NEW YORK – The latest macroeconomic news from the United States, other advanced economies, and emerging markets confirms that the global economy will face a severe recession in 2009. In the US, recession started in December 2007, and will last at least until December 2009 – the longest and deepest US recession since World War II, with the cumulative fall in GDP possibly exceeding 5%.
The recession in other advanced economies (the euro zone, United Kingdom, European Union, Canada, Japan, Australia, and New Zealand) started in the second quarter of 2008, before the financial turmoil in September and October further aggravated the global credit crunch. This contraction has become even more severe since then.
There is now also the beginning of a hard landing in emerging markets as the recession in advanced economies, falling commodity prices, and capital flight take their toll on growth. Indeed, the world should expect a near recession in Russia and Brazil in 2009, owing to low commodity prices, and a sharp slowdown in China and India that will be the equivalent of a hard landing (growth well below potential) for these countries.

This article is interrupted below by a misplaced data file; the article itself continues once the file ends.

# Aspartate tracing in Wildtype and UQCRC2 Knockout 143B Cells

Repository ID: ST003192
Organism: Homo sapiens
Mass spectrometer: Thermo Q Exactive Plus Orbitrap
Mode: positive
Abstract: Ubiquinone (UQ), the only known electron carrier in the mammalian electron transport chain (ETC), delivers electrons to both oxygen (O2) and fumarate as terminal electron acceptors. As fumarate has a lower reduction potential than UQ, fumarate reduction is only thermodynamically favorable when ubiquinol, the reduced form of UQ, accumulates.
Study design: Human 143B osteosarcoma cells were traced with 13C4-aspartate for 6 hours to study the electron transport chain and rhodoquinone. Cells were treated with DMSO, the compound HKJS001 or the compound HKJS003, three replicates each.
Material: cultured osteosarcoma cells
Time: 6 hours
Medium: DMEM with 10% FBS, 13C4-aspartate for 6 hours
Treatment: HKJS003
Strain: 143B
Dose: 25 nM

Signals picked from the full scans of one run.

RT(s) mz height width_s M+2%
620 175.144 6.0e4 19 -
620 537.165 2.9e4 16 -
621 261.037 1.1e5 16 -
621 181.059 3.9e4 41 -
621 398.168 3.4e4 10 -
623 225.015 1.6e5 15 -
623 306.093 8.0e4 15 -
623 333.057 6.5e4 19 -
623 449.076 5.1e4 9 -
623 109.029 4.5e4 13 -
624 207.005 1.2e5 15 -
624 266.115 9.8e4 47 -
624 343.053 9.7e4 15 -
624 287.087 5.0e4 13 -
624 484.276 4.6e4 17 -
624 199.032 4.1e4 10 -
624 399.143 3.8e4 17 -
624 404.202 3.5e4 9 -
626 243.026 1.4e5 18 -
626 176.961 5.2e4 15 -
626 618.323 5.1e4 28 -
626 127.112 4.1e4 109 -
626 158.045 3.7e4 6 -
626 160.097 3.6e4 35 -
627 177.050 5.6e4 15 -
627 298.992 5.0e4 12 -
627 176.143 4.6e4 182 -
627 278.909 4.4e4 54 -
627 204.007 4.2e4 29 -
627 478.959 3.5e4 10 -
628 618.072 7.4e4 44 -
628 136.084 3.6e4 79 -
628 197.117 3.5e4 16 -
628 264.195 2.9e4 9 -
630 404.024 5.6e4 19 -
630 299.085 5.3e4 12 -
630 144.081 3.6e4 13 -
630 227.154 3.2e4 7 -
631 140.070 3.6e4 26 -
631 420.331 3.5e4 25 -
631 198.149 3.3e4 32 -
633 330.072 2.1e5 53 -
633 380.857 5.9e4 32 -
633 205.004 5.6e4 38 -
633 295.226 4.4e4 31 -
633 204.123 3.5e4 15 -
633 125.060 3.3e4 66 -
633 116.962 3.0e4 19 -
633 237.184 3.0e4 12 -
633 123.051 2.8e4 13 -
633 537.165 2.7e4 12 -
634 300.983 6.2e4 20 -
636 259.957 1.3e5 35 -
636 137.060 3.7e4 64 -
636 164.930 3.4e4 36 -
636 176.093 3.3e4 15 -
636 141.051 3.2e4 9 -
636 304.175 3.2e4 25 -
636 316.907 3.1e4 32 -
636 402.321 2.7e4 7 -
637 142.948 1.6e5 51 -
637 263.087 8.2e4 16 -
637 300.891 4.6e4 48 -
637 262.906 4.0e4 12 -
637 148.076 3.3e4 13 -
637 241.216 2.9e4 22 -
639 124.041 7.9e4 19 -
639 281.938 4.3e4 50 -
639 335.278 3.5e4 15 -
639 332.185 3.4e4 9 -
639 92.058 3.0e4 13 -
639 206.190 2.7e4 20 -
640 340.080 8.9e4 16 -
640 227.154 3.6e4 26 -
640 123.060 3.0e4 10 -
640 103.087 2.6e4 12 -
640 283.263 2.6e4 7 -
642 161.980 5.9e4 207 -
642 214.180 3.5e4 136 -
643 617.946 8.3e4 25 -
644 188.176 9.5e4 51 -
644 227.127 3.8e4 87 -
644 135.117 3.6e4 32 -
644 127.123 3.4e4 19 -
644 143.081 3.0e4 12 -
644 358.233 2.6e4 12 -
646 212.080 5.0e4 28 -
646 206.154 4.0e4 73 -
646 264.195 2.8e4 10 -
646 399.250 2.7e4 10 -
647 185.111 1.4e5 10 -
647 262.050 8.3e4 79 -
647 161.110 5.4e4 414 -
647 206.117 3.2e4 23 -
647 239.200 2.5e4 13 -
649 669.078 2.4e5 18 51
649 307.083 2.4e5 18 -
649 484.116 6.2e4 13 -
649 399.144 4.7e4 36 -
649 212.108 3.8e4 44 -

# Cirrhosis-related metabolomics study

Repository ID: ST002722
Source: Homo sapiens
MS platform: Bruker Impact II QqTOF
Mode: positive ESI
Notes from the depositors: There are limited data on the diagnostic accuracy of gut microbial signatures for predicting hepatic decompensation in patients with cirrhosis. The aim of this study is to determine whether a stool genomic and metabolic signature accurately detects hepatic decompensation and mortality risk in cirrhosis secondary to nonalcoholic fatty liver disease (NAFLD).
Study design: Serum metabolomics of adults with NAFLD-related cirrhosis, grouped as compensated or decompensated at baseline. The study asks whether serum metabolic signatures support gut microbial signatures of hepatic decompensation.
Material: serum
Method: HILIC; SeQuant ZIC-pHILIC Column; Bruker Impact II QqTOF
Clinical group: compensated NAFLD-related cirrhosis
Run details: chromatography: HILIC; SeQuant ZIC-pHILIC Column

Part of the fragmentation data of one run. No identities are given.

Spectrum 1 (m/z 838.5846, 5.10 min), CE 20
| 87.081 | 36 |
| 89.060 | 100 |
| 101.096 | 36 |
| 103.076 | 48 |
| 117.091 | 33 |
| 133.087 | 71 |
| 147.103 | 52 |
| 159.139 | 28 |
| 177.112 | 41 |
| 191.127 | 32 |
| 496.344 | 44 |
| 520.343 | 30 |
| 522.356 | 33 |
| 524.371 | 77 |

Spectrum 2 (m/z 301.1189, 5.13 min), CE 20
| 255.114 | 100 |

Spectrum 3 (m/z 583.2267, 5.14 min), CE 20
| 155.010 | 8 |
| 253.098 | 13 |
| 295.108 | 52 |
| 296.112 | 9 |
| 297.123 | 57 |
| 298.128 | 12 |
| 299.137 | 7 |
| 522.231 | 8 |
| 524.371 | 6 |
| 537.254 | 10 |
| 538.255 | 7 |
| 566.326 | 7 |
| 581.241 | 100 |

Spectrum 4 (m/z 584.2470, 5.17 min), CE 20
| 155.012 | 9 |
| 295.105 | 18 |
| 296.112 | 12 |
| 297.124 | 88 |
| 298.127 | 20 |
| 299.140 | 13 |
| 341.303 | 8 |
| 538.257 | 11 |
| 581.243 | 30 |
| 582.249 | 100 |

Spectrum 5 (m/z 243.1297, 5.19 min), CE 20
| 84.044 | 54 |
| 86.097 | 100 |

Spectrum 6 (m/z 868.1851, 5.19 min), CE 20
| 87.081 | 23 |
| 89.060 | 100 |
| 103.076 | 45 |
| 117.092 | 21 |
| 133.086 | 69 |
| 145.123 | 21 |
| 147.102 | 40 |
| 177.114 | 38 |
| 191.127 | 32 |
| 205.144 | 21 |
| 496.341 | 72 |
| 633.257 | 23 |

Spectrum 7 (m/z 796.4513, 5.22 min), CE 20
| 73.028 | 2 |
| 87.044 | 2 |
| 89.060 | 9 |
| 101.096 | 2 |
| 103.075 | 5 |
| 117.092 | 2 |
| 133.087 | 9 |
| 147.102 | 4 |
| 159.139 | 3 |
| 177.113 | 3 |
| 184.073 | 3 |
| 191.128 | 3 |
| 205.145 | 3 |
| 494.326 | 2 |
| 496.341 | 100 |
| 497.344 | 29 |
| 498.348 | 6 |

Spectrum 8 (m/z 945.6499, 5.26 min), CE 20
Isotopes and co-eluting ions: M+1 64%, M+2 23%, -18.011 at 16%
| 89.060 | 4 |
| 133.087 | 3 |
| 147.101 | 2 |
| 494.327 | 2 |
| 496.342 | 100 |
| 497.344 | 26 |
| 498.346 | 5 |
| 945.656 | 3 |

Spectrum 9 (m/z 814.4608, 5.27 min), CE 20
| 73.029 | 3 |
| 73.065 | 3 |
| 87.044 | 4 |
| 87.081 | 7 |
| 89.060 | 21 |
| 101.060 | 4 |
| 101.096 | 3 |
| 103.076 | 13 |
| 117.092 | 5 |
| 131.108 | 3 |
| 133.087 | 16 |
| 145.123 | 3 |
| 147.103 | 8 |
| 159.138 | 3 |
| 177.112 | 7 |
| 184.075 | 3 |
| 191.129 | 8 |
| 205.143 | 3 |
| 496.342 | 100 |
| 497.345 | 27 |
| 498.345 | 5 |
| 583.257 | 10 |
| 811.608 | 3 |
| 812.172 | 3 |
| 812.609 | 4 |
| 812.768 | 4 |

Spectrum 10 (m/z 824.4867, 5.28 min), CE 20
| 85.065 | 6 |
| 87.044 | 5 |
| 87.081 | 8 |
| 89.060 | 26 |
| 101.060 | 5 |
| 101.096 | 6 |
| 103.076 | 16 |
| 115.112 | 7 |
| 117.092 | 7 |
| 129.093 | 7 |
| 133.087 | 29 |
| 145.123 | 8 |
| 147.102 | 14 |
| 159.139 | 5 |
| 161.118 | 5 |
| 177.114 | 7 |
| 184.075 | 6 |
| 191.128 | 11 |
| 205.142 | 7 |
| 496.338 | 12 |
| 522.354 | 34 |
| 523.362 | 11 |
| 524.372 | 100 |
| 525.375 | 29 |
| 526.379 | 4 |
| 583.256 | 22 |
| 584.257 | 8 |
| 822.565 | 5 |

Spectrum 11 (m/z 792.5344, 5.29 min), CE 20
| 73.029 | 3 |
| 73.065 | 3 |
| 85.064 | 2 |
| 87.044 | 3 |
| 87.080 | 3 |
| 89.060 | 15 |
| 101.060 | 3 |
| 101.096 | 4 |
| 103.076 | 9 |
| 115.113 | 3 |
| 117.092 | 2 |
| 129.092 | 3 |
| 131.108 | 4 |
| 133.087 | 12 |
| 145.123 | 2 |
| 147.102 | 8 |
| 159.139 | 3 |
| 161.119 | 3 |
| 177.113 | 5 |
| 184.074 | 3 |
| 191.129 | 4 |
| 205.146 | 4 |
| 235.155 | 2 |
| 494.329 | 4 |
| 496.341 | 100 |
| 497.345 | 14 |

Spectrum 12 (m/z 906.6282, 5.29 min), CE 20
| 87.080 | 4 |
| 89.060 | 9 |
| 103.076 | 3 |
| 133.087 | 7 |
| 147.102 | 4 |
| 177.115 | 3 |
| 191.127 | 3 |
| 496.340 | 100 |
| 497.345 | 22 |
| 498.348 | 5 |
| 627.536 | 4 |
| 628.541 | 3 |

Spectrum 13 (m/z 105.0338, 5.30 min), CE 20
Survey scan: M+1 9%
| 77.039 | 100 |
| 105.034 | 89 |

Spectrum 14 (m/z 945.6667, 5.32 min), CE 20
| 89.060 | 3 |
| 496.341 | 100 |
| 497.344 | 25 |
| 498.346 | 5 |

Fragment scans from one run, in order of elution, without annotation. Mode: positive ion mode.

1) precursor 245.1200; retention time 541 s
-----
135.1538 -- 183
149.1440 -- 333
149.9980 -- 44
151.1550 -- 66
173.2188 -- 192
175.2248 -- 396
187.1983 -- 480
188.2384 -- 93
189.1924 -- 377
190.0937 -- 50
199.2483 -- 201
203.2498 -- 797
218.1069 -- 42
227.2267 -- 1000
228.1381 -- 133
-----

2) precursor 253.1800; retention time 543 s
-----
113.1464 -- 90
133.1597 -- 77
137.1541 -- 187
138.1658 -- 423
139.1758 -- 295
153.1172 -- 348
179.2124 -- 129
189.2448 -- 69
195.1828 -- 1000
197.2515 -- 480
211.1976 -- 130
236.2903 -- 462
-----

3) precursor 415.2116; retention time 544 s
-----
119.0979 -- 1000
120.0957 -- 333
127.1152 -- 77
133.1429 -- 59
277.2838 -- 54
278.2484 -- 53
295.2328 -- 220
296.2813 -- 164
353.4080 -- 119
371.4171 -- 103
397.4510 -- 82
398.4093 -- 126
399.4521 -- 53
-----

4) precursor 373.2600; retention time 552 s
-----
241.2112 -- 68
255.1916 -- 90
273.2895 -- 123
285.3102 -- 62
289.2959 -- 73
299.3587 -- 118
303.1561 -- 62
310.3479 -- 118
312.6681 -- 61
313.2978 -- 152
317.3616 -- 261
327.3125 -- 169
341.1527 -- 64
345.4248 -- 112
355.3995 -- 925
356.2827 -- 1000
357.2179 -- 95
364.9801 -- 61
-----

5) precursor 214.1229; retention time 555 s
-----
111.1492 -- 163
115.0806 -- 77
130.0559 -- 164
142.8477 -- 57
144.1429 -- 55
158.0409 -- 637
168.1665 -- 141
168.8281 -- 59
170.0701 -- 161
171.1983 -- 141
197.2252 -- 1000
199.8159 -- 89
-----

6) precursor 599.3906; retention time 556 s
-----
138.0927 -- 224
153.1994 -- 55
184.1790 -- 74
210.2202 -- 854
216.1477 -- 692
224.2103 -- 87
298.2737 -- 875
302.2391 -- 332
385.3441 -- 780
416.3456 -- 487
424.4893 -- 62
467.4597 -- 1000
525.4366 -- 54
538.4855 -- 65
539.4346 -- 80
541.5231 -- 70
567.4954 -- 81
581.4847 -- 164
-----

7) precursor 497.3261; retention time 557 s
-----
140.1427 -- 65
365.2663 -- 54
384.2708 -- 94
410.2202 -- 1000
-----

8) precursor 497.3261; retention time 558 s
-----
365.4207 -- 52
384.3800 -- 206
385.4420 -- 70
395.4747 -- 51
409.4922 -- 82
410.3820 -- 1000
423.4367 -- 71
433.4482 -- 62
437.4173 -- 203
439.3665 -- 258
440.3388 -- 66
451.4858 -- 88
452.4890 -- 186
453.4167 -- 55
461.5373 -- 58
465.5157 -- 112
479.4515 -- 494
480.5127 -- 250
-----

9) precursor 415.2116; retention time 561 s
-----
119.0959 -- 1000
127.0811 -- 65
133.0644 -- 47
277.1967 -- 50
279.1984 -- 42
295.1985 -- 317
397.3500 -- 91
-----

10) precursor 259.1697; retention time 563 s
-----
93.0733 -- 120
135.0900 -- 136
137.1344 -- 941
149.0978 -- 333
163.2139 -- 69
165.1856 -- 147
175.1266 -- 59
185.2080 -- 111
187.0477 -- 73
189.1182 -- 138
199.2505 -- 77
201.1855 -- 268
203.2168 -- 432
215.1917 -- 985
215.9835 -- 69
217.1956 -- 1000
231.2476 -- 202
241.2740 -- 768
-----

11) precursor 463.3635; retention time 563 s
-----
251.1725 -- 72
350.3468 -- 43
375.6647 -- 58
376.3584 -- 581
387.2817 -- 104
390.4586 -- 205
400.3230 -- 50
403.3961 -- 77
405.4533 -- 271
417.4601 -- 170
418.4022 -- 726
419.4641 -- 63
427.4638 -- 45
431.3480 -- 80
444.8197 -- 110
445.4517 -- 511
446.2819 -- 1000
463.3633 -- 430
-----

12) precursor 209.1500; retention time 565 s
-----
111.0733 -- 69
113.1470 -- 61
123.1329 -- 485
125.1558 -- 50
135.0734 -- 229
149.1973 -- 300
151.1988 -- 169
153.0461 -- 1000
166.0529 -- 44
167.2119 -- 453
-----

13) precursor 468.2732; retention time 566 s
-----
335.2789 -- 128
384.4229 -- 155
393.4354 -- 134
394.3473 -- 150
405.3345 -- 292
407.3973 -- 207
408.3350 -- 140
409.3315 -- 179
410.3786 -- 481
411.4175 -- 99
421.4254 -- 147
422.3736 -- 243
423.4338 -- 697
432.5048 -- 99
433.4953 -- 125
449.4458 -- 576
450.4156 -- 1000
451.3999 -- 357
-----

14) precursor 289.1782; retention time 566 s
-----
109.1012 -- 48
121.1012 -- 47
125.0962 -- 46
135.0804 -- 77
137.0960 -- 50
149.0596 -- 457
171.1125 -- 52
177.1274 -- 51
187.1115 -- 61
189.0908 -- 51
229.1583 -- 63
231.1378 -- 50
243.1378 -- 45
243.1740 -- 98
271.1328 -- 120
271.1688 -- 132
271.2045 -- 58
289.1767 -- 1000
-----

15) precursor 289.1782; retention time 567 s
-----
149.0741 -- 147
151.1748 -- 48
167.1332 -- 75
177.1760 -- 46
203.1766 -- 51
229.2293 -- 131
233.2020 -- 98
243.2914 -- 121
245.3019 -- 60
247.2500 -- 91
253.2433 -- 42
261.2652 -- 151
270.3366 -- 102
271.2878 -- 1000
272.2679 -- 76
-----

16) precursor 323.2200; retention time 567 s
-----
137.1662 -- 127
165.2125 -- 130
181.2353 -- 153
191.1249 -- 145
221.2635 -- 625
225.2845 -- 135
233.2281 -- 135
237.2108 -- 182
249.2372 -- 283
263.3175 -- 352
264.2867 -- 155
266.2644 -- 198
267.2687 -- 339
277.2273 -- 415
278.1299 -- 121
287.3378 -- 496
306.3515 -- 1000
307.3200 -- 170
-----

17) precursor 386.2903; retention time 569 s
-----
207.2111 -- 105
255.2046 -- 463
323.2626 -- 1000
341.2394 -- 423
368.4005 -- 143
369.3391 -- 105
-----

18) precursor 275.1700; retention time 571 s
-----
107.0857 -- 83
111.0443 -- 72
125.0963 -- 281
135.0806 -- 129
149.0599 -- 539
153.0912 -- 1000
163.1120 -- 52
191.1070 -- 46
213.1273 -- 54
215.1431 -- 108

Other emerging markets in Asia, Africa, Latin America, and Europe will not fare better, and some may experience full-fledged financial crises. Indeed, more than a dozen emerging-market economies now face severe financial pressures: Belarus, Bulgaria, Estonia, Hungary, Latvia, Lithuania, Romania, Turkey, and Ukraine in Europe; Indonesia, Korea, and Pakistan in Asia; and Argentina, Ecuador, and Venezuela in Latin America. Most of these economies can avoid the worst if they implement the appropriate policy adjustments and if the international financial institutions (including the IMF) provide enough lending to cover their external financing needs.